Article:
You know you're playing well when you can fall down, hit a shot off your "famous a--" and win the point in a Grand Slam semifinal against one of the best clay-courters in the world. In other words, Rafael Nadal is playing ... pretty OK.
My Roget's Thesaurus is empty. Every superlative has been used. The well of analogies has run dry. If David Ferrer is "The Little Beast," then Nadal proved once again why he's "The Big Beast" in this tournament. In his 6-2, 6-2, 6-1 destruct-o-thon of his good friend and Spanish compatriot on Friday, Nadal kept racking up the numbers that show he's well on his way to finishing his most dominant two weeks ever at the French Open.
The entire match -- and really, Nadal's career on clay -- was summarized perfectly in the first five games. Ferrer's well-documented lack of belief when it comes to his ability to beat Nadal wasn't readily apparent early. Nadal started tentatively and if Ferrer came into the match less than 50 percent confident he could win, the number must have been creeping up as he sat down on the first changeover. He had held his serve twice against the Rafa onslaught, and if he could just keep pressing, he had to think the opportunities might come.
Sure enough, those chances fell in his lap in the next game, as Ferrer earned two break points. But just as Nadal had done all tournament (he's been broken only once), he saved them both and held for 2-2. Then, before Ferrer even had time to feel sorry for himself, Nadal broke at love in the next game. For a surface that's supposed move at the speed of molasses, that's how quickly things can flip against Rafa, who went on to break Ferrer at love again two games later. In fact, after failing to convert those early break points, Ferrer would manage to win a mere three points in the first set to drop it 6-2 in 39 minutes.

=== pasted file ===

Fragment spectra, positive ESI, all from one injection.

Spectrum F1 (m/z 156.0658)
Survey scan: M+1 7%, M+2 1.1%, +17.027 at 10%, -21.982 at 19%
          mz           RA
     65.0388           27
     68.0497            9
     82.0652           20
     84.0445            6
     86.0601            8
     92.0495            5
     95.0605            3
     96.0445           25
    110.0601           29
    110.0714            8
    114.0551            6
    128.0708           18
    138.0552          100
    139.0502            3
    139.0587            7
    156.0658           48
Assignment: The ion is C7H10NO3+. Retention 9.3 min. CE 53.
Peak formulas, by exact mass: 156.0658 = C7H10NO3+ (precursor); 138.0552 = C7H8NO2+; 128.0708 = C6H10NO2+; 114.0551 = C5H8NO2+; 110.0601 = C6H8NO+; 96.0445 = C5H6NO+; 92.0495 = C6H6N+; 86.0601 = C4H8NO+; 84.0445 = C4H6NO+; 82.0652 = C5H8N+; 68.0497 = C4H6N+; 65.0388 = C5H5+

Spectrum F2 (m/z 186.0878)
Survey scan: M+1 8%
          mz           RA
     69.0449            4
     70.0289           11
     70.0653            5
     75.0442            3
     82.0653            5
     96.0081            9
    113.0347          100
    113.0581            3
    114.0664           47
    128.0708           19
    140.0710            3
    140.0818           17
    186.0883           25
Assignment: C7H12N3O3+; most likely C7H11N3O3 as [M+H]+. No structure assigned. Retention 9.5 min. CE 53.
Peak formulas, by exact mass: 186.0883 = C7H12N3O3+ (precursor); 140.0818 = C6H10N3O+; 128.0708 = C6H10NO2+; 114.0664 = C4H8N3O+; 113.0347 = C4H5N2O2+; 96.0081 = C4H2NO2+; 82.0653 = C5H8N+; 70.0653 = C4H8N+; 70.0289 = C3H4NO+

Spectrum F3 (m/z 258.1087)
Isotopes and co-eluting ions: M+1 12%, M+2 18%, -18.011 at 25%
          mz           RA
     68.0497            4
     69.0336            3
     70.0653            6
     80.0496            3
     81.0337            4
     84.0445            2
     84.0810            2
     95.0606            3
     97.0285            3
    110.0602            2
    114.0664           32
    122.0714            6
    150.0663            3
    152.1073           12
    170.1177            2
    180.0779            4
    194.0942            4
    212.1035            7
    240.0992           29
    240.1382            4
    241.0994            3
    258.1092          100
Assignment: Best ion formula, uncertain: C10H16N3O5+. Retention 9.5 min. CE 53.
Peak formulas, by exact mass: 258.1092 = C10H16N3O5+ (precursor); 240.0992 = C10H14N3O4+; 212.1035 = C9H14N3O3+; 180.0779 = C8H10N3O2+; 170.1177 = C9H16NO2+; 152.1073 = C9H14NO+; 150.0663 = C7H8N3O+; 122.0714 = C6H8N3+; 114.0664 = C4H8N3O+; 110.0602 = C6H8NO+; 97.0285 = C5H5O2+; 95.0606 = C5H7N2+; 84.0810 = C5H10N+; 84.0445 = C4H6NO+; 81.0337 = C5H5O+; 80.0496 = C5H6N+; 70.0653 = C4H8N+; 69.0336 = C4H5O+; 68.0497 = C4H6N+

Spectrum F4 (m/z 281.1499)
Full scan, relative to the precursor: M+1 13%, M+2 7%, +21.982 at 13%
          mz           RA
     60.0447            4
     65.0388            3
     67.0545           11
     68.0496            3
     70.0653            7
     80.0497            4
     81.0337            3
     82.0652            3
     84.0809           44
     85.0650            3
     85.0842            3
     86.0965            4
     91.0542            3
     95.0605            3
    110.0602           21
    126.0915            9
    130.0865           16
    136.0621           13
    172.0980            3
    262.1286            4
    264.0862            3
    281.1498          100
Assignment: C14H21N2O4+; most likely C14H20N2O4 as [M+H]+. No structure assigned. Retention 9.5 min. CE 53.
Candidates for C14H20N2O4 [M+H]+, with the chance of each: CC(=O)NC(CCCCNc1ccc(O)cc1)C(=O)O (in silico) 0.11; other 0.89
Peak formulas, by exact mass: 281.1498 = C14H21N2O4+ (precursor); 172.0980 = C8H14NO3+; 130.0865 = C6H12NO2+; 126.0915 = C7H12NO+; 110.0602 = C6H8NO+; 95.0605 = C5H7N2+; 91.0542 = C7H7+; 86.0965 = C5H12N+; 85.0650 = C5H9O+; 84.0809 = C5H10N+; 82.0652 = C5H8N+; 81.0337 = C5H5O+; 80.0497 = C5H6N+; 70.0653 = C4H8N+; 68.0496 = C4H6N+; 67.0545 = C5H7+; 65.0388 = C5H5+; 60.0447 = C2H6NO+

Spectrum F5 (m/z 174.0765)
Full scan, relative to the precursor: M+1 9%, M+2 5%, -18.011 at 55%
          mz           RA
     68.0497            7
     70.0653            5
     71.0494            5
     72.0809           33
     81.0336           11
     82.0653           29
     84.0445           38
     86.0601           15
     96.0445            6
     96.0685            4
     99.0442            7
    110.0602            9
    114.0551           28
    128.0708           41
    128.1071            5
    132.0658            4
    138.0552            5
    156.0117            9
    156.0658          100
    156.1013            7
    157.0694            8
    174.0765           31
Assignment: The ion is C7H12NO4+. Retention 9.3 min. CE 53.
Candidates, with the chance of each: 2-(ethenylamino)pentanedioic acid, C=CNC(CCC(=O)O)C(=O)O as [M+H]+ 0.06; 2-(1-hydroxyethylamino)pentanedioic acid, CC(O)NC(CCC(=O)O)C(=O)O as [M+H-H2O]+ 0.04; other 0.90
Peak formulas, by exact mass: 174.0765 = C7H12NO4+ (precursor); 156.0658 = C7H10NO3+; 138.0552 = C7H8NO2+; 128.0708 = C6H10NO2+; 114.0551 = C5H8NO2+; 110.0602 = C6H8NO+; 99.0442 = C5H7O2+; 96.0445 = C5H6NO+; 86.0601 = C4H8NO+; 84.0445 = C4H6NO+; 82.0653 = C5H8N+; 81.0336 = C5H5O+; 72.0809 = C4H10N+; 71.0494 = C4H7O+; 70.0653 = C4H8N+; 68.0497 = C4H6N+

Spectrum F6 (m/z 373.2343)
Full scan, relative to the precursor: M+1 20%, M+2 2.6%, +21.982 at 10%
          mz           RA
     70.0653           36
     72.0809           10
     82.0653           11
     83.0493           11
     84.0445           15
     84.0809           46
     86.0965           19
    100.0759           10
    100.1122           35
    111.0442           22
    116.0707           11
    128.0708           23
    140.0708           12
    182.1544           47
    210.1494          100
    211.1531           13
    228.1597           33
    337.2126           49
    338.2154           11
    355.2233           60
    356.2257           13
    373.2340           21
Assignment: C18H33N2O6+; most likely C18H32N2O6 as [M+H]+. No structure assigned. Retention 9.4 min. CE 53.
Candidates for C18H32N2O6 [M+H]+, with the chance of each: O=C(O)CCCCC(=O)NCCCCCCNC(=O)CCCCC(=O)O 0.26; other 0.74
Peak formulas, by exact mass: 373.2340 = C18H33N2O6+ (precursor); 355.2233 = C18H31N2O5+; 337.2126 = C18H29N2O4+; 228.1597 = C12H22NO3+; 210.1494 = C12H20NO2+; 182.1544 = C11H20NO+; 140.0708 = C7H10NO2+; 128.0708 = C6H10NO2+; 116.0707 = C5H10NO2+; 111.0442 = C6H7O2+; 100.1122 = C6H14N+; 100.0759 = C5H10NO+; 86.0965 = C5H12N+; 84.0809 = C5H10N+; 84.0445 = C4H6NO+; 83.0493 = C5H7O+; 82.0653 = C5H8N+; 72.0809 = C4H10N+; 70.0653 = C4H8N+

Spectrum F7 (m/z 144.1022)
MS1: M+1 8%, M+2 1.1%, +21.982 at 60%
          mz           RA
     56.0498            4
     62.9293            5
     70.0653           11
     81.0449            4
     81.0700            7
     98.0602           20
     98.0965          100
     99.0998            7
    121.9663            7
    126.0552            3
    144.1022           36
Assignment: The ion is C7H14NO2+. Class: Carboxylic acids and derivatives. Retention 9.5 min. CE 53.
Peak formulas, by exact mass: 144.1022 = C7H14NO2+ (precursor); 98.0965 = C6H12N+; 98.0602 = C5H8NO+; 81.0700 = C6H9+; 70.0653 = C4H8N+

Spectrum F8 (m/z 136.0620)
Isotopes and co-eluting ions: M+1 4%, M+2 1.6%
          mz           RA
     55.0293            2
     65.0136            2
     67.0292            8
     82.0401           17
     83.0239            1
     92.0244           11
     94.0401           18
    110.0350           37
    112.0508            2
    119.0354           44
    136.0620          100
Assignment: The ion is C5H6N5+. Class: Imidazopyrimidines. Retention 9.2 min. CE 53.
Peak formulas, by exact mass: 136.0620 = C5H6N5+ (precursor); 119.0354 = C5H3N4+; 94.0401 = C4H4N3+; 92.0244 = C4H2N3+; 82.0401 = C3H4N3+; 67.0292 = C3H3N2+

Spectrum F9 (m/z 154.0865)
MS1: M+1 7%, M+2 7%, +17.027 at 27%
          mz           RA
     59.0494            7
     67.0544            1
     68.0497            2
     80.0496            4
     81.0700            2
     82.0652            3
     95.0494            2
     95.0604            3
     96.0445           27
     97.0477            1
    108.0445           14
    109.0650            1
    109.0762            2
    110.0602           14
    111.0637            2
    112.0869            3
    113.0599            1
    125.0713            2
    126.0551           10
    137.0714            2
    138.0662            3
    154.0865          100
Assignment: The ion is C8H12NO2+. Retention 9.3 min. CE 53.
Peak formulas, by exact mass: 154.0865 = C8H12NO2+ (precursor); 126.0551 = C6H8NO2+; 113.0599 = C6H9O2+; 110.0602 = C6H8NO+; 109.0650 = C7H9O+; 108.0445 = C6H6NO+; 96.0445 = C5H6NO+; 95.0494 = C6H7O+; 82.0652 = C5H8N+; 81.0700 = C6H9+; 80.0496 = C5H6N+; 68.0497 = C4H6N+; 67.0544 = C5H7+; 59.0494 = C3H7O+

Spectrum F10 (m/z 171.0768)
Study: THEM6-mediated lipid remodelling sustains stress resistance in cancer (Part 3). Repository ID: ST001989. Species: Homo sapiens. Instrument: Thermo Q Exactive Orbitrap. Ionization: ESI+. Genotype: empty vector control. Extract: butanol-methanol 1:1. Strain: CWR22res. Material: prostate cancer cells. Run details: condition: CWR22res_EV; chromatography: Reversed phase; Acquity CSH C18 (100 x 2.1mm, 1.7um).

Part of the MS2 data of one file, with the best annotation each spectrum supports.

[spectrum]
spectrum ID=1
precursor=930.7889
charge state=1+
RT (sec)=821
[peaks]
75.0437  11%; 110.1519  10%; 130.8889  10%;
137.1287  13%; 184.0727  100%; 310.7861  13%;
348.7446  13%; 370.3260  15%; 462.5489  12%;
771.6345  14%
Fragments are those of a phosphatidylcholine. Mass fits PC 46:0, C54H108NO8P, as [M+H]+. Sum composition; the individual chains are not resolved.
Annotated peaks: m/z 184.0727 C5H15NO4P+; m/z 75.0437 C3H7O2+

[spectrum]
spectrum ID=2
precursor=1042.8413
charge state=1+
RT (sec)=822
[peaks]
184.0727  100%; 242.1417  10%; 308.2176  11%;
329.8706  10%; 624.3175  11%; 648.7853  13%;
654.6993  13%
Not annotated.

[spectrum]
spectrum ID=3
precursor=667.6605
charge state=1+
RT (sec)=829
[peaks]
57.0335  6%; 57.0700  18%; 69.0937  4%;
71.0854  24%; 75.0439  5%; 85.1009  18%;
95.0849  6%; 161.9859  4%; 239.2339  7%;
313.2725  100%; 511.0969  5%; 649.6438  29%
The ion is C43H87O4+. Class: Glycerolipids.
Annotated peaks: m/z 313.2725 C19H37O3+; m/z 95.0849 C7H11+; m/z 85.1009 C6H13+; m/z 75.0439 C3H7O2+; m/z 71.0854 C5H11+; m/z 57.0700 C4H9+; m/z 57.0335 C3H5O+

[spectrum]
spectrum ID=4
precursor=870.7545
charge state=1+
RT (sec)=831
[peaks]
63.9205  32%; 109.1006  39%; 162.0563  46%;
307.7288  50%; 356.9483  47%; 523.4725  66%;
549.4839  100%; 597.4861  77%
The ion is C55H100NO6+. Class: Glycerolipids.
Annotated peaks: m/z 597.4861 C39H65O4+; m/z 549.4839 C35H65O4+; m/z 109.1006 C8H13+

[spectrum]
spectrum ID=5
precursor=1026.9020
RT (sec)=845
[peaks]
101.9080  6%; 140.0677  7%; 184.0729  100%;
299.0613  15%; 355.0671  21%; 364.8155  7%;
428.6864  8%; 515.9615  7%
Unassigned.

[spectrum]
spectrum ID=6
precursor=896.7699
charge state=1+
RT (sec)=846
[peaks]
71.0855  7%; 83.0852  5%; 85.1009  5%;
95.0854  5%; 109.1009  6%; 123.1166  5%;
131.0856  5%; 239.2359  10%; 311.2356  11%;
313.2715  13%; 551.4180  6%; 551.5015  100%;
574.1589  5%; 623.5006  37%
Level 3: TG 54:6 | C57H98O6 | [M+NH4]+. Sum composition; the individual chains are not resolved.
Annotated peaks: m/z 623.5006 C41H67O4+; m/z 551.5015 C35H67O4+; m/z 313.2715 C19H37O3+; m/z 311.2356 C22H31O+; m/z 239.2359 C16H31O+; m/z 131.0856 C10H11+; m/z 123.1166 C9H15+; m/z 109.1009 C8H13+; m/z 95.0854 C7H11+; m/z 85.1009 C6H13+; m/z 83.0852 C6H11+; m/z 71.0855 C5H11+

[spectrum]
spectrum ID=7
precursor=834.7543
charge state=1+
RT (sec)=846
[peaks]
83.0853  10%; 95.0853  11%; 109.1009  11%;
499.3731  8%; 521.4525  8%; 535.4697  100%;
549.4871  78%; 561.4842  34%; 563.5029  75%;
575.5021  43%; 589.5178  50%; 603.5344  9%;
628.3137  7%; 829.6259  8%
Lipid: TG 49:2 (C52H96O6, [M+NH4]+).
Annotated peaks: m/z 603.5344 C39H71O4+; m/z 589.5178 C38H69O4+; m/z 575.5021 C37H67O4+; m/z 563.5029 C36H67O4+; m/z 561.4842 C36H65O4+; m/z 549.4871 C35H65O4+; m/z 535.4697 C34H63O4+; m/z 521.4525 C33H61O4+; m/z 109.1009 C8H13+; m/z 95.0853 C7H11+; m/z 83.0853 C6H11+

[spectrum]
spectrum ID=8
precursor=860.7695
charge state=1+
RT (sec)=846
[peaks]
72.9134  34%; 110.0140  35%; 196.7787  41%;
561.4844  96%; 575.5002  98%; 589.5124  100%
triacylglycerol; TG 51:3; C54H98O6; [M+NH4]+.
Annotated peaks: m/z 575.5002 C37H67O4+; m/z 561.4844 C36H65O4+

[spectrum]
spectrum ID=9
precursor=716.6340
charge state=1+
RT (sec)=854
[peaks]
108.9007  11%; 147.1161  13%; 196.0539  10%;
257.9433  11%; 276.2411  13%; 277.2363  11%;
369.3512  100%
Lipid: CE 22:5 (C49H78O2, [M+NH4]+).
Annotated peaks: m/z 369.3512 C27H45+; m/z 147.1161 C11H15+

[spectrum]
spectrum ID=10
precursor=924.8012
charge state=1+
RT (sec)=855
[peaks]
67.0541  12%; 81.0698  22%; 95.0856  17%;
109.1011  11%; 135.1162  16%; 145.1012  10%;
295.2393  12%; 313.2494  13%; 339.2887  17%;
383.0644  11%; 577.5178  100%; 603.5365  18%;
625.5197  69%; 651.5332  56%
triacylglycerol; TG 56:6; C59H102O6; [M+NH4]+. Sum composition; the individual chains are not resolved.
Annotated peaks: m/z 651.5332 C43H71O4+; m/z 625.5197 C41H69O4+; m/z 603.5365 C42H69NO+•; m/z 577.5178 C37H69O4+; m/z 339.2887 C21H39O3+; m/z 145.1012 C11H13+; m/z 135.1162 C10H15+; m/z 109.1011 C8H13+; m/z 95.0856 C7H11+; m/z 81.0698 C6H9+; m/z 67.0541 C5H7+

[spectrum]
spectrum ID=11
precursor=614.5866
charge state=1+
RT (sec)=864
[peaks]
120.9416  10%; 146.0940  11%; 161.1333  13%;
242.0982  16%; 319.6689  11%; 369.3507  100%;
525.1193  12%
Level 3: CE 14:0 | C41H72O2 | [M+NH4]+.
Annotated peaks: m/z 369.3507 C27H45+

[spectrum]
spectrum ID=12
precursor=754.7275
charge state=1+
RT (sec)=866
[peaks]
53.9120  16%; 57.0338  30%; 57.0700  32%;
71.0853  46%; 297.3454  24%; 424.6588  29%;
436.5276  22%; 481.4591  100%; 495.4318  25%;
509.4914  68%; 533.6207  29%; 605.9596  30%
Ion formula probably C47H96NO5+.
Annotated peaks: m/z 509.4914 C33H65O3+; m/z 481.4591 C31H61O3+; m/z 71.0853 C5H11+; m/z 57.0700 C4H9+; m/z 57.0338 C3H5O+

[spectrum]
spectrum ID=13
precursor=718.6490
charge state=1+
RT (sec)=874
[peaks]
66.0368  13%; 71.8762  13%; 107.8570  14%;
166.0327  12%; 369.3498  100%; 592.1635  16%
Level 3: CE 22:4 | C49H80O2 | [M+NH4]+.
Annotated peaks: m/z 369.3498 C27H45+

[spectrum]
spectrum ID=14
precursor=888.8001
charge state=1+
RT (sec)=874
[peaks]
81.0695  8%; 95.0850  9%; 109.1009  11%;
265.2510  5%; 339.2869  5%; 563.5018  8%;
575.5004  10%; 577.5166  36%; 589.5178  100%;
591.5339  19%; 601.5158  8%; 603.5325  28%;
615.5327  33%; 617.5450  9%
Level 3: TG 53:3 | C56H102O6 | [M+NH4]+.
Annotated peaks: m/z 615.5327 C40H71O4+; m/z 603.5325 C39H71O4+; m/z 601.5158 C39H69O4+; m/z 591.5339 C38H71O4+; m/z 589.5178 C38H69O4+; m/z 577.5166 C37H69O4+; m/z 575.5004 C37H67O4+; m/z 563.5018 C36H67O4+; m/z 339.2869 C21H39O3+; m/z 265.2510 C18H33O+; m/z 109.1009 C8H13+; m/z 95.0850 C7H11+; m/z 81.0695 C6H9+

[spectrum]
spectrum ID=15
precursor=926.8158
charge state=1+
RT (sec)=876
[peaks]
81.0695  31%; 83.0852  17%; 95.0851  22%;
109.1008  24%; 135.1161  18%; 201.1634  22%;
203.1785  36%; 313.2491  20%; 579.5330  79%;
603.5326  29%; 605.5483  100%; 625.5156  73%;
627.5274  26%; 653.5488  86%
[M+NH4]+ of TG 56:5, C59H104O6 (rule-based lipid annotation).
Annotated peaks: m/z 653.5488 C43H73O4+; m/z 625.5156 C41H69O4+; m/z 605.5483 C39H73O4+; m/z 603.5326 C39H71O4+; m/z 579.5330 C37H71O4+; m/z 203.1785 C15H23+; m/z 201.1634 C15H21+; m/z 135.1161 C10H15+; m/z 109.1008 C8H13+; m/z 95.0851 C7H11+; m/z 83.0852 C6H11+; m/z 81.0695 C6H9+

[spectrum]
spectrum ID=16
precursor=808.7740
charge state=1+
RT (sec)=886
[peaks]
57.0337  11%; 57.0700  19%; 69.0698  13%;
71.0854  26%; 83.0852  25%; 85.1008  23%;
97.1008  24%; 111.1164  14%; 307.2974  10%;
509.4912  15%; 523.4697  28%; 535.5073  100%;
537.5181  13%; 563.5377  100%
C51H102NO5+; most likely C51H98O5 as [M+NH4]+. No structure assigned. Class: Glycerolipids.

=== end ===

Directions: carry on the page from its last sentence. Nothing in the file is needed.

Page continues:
And that's how Nadal breaks down your game in one fell swoop. Thanks for playing, David. Have a nice day. Here's $20, go buy yourself something nice. With friends like these, who needs enemies?
Nadal will enter his fifth straight major final as the heavy favorite against No. 1 Novak Djokovic, who motored his way past an inconsistent Roger Federer 6-4, 7-5, 6-3 to advance to his first Roland Garros final. How heavy of a favorite? While Djokovic has been patchy over his last few matches, needing five sets to get past Andreas Seppi and Jo-Wilfried Tsonga and looking less than his usual superlative self against Federer, Nadal has cruised. Rafa hasn't lost a set all tournament or dropped his serve since the first round, and he's saved 18 of 19 break points overall. In fact, he's lost only 35 games in six matches, or fewer than six per match. Nadal can't ask for any better lead-up as he tries to break a tie with Bjorn Borg and win a record seventh French Open title.
"I don’t believe in perfection," Nadal told reporters after the match. "I really don’t like to talk about perfection, because that doesn’t exist. You can play always better."